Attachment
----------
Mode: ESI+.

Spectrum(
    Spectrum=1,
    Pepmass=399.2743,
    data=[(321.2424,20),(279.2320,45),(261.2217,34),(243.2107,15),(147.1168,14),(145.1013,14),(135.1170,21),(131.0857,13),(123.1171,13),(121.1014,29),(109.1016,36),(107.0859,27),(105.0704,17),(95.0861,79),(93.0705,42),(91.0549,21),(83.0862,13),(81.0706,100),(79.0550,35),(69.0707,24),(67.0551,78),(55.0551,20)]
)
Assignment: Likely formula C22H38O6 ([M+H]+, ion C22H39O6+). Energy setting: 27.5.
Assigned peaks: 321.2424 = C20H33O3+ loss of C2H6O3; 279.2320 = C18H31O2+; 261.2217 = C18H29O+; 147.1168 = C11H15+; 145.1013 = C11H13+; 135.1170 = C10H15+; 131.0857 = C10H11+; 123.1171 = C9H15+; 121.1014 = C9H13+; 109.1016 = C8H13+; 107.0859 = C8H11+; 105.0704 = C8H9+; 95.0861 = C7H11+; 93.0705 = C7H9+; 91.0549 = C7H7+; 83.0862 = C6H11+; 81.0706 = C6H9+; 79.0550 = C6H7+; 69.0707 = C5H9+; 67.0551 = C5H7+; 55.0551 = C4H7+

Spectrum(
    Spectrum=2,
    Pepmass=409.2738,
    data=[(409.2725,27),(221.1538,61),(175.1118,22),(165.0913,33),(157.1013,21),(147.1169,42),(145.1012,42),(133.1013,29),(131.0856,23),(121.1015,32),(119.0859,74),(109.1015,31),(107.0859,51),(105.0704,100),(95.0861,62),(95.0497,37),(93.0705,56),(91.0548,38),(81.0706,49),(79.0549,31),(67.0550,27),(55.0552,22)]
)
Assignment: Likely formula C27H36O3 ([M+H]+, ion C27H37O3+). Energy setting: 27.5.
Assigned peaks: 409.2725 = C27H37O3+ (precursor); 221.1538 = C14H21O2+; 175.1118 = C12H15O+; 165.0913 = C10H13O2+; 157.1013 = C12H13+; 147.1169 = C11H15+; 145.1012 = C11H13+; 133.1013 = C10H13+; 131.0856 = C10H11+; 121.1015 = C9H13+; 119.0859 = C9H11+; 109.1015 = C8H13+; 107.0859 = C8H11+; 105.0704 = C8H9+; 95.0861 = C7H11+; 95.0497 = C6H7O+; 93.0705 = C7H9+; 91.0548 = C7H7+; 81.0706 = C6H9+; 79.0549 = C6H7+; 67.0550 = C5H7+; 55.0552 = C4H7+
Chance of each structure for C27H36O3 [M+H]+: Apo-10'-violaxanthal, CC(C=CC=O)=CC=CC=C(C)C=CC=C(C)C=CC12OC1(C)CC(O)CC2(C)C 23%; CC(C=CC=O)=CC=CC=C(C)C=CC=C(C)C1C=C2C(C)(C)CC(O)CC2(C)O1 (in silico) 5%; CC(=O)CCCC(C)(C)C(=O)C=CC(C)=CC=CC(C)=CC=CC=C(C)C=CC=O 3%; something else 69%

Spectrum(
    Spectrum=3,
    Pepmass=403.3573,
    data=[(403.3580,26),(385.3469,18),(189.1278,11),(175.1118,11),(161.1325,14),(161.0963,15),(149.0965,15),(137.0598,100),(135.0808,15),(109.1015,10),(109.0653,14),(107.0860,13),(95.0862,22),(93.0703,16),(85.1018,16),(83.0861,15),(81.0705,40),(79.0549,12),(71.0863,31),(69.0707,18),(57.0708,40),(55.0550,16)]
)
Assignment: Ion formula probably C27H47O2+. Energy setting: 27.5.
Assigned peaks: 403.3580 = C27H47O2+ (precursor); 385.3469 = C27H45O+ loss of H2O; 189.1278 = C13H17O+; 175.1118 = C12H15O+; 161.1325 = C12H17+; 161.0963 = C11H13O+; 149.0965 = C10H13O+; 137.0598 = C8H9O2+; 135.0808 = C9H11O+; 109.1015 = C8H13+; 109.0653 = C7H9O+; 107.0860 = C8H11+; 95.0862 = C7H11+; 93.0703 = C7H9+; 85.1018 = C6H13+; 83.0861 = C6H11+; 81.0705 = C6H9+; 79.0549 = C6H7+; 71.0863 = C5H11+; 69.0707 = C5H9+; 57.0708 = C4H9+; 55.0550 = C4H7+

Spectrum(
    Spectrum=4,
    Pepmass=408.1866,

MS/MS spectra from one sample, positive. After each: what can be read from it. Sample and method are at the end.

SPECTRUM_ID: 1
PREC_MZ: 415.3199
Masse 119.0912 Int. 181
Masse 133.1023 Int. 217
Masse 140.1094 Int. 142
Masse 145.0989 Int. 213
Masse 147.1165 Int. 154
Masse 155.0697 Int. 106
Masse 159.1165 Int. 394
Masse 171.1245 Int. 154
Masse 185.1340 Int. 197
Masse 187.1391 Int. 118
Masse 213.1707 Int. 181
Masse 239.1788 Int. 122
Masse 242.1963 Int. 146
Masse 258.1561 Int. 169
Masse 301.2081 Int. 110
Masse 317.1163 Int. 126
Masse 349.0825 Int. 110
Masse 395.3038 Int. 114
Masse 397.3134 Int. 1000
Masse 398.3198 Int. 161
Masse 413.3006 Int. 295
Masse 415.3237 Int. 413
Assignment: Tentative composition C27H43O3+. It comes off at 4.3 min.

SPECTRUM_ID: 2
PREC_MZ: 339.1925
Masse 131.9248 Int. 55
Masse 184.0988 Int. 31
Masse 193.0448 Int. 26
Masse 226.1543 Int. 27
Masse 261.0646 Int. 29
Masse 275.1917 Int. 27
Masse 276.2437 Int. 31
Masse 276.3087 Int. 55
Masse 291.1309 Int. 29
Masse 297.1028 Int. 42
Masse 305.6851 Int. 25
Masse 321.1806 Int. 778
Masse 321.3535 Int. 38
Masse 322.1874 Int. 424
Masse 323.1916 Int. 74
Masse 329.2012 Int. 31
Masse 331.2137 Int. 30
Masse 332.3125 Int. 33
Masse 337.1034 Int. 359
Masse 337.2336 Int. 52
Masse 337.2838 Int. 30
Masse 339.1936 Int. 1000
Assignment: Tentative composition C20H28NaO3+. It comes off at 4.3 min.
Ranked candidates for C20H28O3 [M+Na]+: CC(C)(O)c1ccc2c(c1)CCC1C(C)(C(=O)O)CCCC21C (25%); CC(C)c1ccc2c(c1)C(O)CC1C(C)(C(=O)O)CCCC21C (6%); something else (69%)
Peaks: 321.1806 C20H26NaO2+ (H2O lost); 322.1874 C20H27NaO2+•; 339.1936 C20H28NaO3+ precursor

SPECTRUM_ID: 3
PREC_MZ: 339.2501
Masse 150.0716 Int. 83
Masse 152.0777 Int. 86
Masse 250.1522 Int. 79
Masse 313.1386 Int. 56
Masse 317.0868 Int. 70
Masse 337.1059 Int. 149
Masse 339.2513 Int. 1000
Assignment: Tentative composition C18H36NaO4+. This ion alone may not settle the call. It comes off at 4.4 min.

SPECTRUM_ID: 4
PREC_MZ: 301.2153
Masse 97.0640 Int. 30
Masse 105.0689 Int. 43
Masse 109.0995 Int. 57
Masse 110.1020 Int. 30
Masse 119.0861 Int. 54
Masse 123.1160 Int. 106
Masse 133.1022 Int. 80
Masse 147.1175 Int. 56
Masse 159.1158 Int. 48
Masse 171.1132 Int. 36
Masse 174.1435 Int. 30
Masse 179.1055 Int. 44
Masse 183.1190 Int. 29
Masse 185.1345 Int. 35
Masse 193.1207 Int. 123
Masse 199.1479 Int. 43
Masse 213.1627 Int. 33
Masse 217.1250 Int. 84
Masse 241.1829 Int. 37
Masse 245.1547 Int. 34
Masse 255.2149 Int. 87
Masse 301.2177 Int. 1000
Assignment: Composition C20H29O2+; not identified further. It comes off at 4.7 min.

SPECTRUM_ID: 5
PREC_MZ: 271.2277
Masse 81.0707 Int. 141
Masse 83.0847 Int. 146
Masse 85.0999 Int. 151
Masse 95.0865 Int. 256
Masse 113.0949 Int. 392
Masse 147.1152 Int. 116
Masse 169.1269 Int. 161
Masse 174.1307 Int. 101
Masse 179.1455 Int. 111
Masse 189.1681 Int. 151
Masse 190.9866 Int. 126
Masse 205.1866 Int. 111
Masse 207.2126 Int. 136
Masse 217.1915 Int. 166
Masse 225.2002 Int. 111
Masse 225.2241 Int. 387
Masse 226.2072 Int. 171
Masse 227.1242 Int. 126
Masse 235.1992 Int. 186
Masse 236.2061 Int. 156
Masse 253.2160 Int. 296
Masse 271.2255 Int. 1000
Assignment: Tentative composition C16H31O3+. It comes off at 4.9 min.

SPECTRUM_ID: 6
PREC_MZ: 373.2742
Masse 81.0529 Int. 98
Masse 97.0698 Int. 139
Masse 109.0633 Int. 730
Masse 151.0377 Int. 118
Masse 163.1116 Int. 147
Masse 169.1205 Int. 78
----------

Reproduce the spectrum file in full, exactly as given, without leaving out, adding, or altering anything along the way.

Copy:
Mode: ESI+.

Spectrum(
    Spectrum=1,
    Pepmass=399.2743,
    data=[(321.2424,20),(279.2320,45),(261.2217,34),(243.2107,15),(147.1168,14),(145.1013,14),(135.1170,21),(131.0857,13),(123.1171,13),(121.1014,29),(109.1016,36),(107.0859,27),(105.0704,17),(95.0861,79),(93.0705,42),(91.0549,21),(83.0862,13),(81.0706,100),(79.0550,35),(69.0707,24),(67.0551,78),(55.0551,20)]
)
Assignment: Likely formula C22H38O6 ([M+H]+, ion C22H39O6+). Energy setting: 27.5.
Assigned peaks: 321.2424 = C20H33O3+ loss of C2H6O3; 279.2320 = C18H31O2+; 261.2217 = C18H29O+; 147.1168 = C11H15+; 145.1013 = C11H13+; 135.1170 = C10H15+; 131.0857 = C10H11+; 123.1171 = C9H15+; 121.1014 = C9H13+; 109.1016 = C8H13+; 107.0859 = C8H11+; 105.0704 = C8H9+; 95.0861 = C7H11+; 93.0705 = C7H9+; 91.0549 = C7H7+; 83.0862 = C6H11+; 81.0706 = C6H9+; 79.0550 = C6H7+; 69.0707 = C5H9+; 67.0551 = C5H7+; 55.0551 = C4H7+

Spectrum(
    Spectrum=2,
    Pepmass=409.2738,
    data=[(409.2725,27),(221.1538,61),(175.1118,22),(165.0913,33),(157.1013,21),(147.1169,42),(145.1012,42),(133.1013,29),(131.0856,23),(121.1015,32),(119.0859,74),(109.1015,31),(107.0859,51),(105.0704,100),(95.0861,62),(95.0497,37),(93.0705,56),(91.0548,38),(81.0706,49),(79.0549,31),(67.0550,27),(55.0552,22)]
)
Assignment: Likely formula C27H36O3 ([M+H]+, ion C27H37O3+). Energy setting: 27.5.
Assigned peaks: 409.2725 = C27H37O3+ (precursor); 221.1538 = C14H21O2+; 175.1118 = C12H15O+; 165.0913 = C10H13O2+; 157.1013 = C12H13+; 147.1169 = C11H15+; 145.1012 = C11H13+; 133.1013 = C10H13+; 131.0856 = C10H11+; 121.1015 = C9H13+; 119.0859 = C9H11+; 109.1015 = C8H13+; 107.0859 = C8H11+; 105.0704 = C8H9+; 95.0861 = C7H11+; 95.0497 = C6H7O+; 93.0705 = C7H9+; 91.0548 = C7H7+; 81.0706 = C6H9+; 79.0549 = C6H7+; 67.0550 = C5H7+; 55.0552 = C4H7+
Chance of each structure for C27H36O3 [M+H]+: Apo-10'-violaxanthal, CC(C=CC=O)=CC=CC=C(C)C=CC=C(C)C=CC12OC1(C)CC(O)CC2(C)C 23%; CC(C=CC=O)=CC=CC=C(C)C=CC=C(C)C1C=C2C(C)(C)CC(O)CC2(C)O1 (in silico) 5%; CC(=O)CCCC(C)(C)C(=O)C=CC(C)=CC=CC(C)=CC=CC=C(C)C=CC=O 3%; something else 69%

Spectrum(
    Spectrum=3,
    Pepmass=403.3573,
    data=[(403.3580,26),(385.3469,18),(189.1278,11),(175.1118,11),(161.1325,14),(161.0963,15),(149.0965,15),(137.0598,100),(135.0808,15),(109.1015,10),(109.0653,14),(107.0860,13),(95.0862,22),(93.0703,16),(85.1018,16),(83.0861,15),(81.0705,40),(79.0549,12),(71.0863,31),(69.0707,18),(57.0708,40),(55.0550,16)]
)
Assignment: Ion formula probably C27H47O2+. Energy setting: 27.5.
Assigned peaks: 403.3580 = C27H47O2+ (precursor); 385.3469 = C27H45O+ loss of H2O; 189.1278 = C13H17O+; 175.1118 = C12H15O+; 161.1325 = C12H17+; 161.0963 = C11H13O+; 149.0965 = C10H13O+; 137.0598 = C8H9O2+; 135.0808 = C9H11O+; 109.1015 = C8H13+; 109.0653 = C7H9O+; 107.0860 = C8H11+; 95.0862 = C7H11+; 93.0703 = C7H9+; 85.1018 = C6H13+; 83.0861 = C6H11+; 81.0705 = C6H9+; 79.0549 = C6H7+; 71.0863 = C5H11+; 69.0707 = C5H9+; 57.0708 = C4H9+; 55.0550 = C4H7+

Spectrum(
    Spectrum=4,
    Pepmass=408.1866,

MS/MS spectra from one sample, positive. After each: what can be read from it. Sample and method are at the end.

SPECTRUM_ID: 1
PREC_MZ: 415.3199
Masse 119.0912 Int. 181
Masse 133.1023 Int. 217
Masse 140.1094 Int. 142
Masse 145.0989 Int. 213
Masse 147.1165 Int. 154
Masse 155.0697 Int. 106
Masse 159.1165 Int. 394
Masse 171.1245 Int. 154
Masse 185.1340 Int. 197
Masse 187.1391 Int. 118
Masse 213.1707 Int. 181
Masse 239.1788 Int. 122
Masse 242.1963 Int. 146
Masse 258.1561 Int. 169
Masse 301.2081 Int. 110
Masse 317.1163 Int. 126
Masse 349.0825 Int. 110
Masse 395.3038 Int. 114
Masse 397.3134 Int. 1000
Masse 398.3198 Int. 161
Masse 413.3006 Int. 295
Masse 415.3237 Int. 413
Assignment: Tentative composition C27H43O3+. It comes off at 4.3 min.

SPECTRUM_ID: 2
PREC_MZ: 339.1925
Masse 131.9248 Int. 55
Masse 184.0988 Int. 31
Masse 193.0448 Int. 26
Masse 226.1543 Int. 27
Masse 261.0646 Int. 29
Masse 275.1917 Int. 27
Masse 276.2437 Int. 31
Masse 276.3087 Int. 55
Masse 291.1309 Int. 29
Masse 297.1028 Int. 42
Masse 305.6851 Int. 25
Masse 321.1806 Int. 778
Masse 321.3535 Int. 38
Masse 322.1874 Int. 424
Masse 323.1916 Int. 74
Masse 329.2012 Int. 31
Masse 331.2137 Int. 30
Masse 332.3125 Int. 33
Masse 337.1034 Int. 359
Masse 337.2336 Int. 52
Masse 337.2838 Int. 30
Masse 339.1936 Int. 1000
Assignment: Tentative composition C20H28NaO3+. It comes off at 4.3 min.
Ranked candidates for C20H28O3 [M+Na]+: CC(C)(O)c1ccc2c(c1)CCC1C(C)(C(=O)O)CCCC21C (25%); CC(C)c1ccc2c(c1)C(O)CC1C(C)(C(=O)O)CCCC21C (6%); something else (69%)
Peaks: 321.1806 C20H26NaO2+ (H2O lost); 322.1874 C20H27NaO2+•; 339.1936 C20H28NaO3+ precursor

SPECTRUM_ID: 3
PREC_MZ: 339.2501
Masse 150.0716 Int. 83
Masse 152.0777 Int. 86
Masse 250.1522 Int. 79
Masse 313.1386 Int. 56
Masse 317.0868 Int. 70
Masse 337.1059 Int. 149
Masse 339.2513 Int. 1000
Assignment: Tentative composition C18H36NaO4+. This ion alone may not settle the call. It comes off at 4.4 min.

SPECTRUM_ID: 4
PREC_MZ: 301.2153
Masse 97.0640 Int. 30
Masse 105.0689 Int. 43
Masse 109.0995 Int. 57
Masse 110.1020 Int. 30
Masse 119.0861 Int. 54
Masse 123.1160 Int. 106
Masse 133.1022 Int. 80
Masse 147.1175 Int. 56
Masse 159.1158 Int. 48
Masse 171.1132 Int. 36
Masse 174.1435 Int. 30
Masse 179.1055 Int. 44
Masse 183.1190 Int. 29
Masse 185.1345 Int. 35
Masse 193.1207 Int. 123
Masse 199.1479 Int. 43
Masse 213.1627 Int. 33
Masse 217.1250 Int. 84
Masse 241.1829 Int. 37
Masse 245.1547 Int. 34
Masse 255.2149 Int. 87
Masse 301.2177 Int. 1000
Assignment: Composition C20H29O2+; not identified further. It comes off at 4.7 min.

SPECTRUM_ID: 5
PREC_MZ: 271.2277
Masse 81.0707 Int. 141
Masse 83.0847 Int. 146
Masse 85.0999 Int. 151
Masse 95.0865 Int. 256
Masse 113.0949 Int. 392
Masse 147.1152 Int. 116
Masse 169.1269 Int. 161
Masse 174.1307 Int. 101
Masse 179.1455 Int. 111
Masse 189.1681 Int. 151
Masse 190.9866 Int. 126
Masse 205.1866 Int. 111
Masse 207.2126 Int. 136
Masse 217.1915 Int. 166
Masse 225.2002 Int. 111
Masse 225.2241 Int. 387
Masse 226.2072 Int. 171
Masse 227.1242 Int. 126
Masse 235.1992 Int. 186
Masse 236.2061 Int. 156
Masse 253.2160 Int. 296
Masse 271.2255 Int. 1000
Assignment: Tentative composition C16H31O3+. It comes off at 4.9 min.

SPECTRUM_ID: 6
PREC_MZ: 373.2742
Masse 81.0529 Int. 98
Masse 97.0698 Int. 139
Masse 109.0633 Int. 730
Masse 151.0377 Int. 118
Masse 163.1116 Int. 147
Masse 169.1205 Int. 78